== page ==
Survivors of UK terror attacks warn: ‘Don’t equate Muslims with extremists’ 

Open letter signed by families of victims including Manchester Arena bombing says debate ‘must not play into terrorists’ hands’

Jon Ungoed-Thomas

Sun 10 Mar 2024

More than 50 survivors of terrorist attacks, including the Manchester Arena bombing and the London Bridge attacks, have signed an open letter warning politicians to stop conflating British Muslims with extremism.

The signatories include Rebecca Rigby, the widow of soldier Lee Rigby who was murdered in south-east London in 2013, and Paul Price, who lost his partner, Elaine McIver, in the Manchester Arena attack in 2017. They caution against comments which play “into the hands of terrorists”.

Survivors of terrorist atrocities in the UK and overseas driven by Islamic extremism say they are “only too aware” of the threat and its devastating impact. They say fighting and defeating the threat should be a national priority.

The open letter, coordinated by Survivors Against Terror, a network of survivors of attacks in Britain and British people who have been affected overseas, says: “To defeat this threat the single most important thing we can do is to isolate the extremists and the terrorists from the vast majority of British Muslims who deplore such violence.

“In recent weeks there have been too many cases where politicians and others have failed to do this; in some cases equating being Muslim with being an extremist, facilitating anti-Muslim hate or failing to challenge it.”

The former Conservative party deputy chair Lee Anderson was suspended from the party after refusing to apologise for remarks about London mayor Sadiq Khan made on GB News. His comments that the mayor was under the control of Islamists were criticised by the Labour party as “unambiguously Islamophobic”.

Former home secretary Suella Braverman faced criticism after writing an article in the Telegraph last month which said “the Islamists, the extremists and the anti-Semites are in charge now”.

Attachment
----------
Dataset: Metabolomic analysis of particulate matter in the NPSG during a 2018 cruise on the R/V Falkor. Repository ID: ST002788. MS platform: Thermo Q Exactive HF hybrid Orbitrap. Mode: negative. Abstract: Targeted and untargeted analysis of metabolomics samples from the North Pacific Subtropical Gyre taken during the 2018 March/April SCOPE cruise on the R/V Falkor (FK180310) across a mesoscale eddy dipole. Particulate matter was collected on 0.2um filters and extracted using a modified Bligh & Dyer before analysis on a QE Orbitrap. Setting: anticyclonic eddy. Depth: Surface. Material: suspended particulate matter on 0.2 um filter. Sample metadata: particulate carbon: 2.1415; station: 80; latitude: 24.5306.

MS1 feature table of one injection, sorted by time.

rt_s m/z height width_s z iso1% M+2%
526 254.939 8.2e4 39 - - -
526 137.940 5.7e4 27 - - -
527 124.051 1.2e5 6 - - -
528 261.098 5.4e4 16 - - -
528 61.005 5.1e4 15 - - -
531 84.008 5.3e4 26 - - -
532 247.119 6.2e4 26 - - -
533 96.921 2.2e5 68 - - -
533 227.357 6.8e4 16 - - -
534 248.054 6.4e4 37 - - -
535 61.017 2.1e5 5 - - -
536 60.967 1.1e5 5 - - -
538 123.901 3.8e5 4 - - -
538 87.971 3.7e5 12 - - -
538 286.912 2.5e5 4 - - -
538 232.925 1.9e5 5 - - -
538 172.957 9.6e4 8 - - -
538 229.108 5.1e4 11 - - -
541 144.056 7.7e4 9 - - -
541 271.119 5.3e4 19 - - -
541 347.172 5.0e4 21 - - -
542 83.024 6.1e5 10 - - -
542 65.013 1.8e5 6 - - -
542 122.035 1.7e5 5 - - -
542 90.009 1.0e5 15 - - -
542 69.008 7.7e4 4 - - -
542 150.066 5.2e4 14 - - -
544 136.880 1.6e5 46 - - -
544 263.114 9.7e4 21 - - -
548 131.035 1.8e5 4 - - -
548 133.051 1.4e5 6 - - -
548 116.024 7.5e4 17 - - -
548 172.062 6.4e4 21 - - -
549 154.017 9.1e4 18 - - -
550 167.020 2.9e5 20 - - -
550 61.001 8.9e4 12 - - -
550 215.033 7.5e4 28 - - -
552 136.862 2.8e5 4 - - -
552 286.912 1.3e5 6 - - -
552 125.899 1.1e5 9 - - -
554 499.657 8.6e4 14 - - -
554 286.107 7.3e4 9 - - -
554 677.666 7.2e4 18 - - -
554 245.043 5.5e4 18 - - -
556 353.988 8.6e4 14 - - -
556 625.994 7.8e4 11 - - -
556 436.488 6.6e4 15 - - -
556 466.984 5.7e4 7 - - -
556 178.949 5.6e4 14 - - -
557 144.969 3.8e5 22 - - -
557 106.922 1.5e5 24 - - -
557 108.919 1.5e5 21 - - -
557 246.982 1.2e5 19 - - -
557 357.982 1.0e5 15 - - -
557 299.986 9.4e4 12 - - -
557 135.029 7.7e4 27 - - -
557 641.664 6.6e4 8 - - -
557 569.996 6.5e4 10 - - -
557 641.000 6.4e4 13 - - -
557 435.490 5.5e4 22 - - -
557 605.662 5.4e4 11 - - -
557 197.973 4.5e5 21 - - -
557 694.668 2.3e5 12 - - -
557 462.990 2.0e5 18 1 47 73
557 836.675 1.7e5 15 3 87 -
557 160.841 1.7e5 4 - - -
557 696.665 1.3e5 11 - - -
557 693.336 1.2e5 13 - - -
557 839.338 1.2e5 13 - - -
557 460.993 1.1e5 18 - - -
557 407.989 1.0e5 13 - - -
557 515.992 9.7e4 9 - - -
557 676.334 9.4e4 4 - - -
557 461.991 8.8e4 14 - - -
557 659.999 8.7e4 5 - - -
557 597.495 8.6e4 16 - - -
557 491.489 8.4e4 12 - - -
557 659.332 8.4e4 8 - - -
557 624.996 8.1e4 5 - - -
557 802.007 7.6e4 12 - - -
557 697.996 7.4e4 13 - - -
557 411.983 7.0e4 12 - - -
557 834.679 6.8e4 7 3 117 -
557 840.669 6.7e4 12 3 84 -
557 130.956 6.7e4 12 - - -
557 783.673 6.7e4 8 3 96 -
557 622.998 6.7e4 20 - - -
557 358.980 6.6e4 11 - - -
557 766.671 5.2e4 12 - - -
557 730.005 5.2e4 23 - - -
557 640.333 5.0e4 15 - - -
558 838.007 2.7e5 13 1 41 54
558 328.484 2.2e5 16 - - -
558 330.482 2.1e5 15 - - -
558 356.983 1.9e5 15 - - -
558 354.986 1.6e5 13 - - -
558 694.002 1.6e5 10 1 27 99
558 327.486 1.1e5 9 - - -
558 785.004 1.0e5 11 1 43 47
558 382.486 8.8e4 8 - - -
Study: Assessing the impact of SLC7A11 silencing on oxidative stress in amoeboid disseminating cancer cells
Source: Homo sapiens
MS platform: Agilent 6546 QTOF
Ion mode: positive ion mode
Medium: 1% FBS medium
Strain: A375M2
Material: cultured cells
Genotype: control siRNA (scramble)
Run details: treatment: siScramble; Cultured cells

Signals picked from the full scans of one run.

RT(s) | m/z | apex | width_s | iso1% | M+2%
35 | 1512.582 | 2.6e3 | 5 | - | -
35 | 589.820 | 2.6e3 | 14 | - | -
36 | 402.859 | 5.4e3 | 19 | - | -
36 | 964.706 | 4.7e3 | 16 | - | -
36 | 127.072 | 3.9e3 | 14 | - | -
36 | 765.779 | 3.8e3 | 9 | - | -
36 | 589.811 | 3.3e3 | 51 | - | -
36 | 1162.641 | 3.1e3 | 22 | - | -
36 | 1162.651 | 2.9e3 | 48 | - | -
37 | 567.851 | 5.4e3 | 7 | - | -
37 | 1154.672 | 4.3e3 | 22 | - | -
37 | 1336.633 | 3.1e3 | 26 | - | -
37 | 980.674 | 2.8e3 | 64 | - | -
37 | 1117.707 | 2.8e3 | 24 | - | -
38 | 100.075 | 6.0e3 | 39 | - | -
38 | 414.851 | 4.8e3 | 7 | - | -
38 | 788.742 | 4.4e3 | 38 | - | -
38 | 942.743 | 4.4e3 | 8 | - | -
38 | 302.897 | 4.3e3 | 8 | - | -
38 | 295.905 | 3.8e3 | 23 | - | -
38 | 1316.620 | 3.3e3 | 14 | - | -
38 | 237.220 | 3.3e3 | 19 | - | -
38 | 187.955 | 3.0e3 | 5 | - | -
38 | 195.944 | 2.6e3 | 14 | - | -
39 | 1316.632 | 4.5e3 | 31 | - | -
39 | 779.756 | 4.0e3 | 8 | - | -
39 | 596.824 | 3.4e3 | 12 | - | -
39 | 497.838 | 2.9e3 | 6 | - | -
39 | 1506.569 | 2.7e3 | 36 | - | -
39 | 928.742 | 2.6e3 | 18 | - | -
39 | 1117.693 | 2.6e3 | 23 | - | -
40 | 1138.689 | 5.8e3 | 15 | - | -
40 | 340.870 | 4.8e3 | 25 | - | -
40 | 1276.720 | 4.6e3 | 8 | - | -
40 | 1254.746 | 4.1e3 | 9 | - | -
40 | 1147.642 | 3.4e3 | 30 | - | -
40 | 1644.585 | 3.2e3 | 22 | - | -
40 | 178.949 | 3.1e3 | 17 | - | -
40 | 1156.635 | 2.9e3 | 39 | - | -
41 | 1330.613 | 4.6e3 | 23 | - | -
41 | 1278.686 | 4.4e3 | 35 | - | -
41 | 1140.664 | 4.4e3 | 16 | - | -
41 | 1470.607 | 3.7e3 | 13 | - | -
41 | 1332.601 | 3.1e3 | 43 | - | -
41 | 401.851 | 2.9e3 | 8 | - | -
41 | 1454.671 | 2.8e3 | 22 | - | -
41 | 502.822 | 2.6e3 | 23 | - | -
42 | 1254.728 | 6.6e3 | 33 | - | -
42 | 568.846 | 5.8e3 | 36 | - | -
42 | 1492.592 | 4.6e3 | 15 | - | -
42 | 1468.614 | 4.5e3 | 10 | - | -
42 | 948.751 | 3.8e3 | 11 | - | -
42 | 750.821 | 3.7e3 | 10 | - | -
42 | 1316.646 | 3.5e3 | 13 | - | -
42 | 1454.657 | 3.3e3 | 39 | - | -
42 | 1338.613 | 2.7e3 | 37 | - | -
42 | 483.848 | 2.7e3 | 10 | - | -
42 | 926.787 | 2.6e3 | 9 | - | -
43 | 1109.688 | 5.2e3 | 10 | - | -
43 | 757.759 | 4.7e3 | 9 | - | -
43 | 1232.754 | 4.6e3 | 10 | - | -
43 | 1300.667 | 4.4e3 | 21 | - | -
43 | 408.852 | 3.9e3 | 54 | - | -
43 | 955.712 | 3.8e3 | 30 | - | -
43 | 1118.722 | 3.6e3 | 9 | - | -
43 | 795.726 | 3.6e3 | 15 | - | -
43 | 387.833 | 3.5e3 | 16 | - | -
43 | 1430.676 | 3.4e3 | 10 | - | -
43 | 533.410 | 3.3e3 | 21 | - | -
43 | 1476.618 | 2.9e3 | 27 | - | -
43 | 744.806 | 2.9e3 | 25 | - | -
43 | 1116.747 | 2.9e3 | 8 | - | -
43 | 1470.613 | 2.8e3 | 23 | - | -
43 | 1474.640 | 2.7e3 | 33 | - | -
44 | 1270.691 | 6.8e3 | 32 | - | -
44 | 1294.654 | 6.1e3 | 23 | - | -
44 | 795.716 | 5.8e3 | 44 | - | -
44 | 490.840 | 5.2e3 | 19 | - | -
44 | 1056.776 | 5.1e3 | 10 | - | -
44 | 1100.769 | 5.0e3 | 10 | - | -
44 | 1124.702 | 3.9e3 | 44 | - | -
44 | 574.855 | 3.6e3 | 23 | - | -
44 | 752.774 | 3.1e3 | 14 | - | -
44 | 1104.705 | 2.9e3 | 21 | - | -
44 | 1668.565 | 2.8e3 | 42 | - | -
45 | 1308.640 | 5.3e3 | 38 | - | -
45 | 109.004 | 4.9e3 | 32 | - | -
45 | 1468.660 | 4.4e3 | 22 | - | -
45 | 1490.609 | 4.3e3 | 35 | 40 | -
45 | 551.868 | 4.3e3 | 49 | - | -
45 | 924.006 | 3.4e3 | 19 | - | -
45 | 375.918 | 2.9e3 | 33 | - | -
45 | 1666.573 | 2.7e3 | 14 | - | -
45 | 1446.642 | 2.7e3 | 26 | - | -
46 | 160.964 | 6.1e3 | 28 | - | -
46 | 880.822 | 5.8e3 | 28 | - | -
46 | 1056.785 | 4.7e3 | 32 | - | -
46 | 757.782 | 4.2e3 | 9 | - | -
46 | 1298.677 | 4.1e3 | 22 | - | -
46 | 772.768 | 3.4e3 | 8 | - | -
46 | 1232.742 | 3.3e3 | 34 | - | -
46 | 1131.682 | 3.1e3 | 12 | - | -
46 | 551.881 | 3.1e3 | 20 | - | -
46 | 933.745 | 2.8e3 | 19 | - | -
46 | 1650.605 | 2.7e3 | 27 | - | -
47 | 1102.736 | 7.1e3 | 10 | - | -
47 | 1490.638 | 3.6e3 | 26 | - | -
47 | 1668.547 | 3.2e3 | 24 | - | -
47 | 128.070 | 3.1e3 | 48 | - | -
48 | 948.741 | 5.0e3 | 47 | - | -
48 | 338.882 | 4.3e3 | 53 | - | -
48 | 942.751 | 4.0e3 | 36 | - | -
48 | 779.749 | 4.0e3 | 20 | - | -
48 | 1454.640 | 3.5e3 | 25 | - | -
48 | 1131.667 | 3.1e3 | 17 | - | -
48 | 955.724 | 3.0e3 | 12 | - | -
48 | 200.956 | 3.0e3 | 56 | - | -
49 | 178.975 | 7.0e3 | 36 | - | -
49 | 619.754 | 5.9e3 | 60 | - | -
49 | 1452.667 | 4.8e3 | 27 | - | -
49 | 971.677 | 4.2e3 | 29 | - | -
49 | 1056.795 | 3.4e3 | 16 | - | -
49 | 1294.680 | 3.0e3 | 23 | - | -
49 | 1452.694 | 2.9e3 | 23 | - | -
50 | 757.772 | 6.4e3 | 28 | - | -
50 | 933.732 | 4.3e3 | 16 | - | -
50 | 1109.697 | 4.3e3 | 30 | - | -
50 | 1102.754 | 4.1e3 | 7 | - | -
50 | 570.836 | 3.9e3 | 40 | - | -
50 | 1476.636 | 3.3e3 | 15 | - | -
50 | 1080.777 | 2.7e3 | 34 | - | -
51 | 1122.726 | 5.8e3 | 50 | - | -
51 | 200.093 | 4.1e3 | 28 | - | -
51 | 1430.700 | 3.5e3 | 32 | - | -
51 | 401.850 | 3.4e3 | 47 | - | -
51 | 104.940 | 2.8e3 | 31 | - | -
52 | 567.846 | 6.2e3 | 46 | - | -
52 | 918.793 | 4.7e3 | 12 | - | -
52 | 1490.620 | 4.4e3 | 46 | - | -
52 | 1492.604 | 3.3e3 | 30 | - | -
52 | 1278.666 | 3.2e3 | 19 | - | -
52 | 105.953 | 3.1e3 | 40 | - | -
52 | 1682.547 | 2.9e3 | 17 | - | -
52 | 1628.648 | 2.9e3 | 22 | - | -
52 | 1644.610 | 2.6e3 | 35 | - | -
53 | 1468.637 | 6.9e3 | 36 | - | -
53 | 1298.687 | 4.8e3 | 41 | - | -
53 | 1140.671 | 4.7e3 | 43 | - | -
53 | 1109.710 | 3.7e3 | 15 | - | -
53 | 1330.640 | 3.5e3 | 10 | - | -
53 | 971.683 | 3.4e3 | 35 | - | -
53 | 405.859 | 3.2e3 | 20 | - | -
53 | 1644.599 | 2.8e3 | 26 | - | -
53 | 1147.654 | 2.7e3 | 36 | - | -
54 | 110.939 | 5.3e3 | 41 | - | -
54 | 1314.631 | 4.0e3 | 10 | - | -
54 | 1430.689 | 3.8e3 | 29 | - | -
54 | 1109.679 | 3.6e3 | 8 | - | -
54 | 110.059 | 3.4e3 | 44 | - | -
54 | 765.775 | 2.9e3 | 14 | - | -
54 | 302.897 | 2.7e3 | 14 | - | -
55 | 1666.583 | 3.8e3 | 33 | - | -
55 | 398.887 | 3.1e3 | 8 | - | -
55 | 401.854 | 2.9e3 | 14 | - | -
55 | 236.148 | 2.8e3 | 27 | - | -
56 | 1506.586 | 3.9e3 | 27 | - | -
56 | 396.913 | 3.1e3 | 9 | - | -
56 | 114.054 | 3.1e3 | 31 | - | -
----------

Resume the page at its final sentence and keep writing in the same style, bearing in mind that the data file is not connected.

Humza Yousaf, first minister of Scotland, warned Braverman was stoking “the fires of racial and religious tensions”.

Paul Price, who was badly injured in the Manchester Arena attack in May 2017, said terrorists exploited division, and politicians should focus on what unites communities. “Terrorists want people to take sides and for people to get angry,” he said. “It should be everyone against the terrorists.”

Rebecca Rigby, from West Yorkshire, whose husband Lee was murdered near a barracks in May 2013, said: “Lee’s death was used by some to drive hatred against Muslims in general. That’s not what Lee would have wanted and it’s not what our family wants.

“If we are serious about tackling terrorism the most important thing we can do is differentiate between the vast majority of Muslims who are our peaceful neighbours, and the small number of extremists.”

Darryn Frost, who used a narwhal tusk to help tackle the terrorist behind the London Bridge attack in 2019, said: “I think it’s dangerous when any of our leaders marginalise communities and paint a very broad brush. People need to consider the power of their words because they have the power to incite further hatred.”

The letter is published in advance of the fifth anniversary, on 15 March, of the far-right terrorist attack on two mosques in Christchurch, New Zealand, in which 51 people were killed. The letter’s signatories stress the importance of not fuelling anti-Muslim hate.

Brendan Cox, co-founder of Survivors Against Terror, has warned of the risk of politicising extremism.

“Anyone using the issue to seek tactical party advantage risks undermining that consensus and making our efforts less successful,” he said. “The message from survivors of attacks is clear: you can play politics all you like, but not with the safety of our country.”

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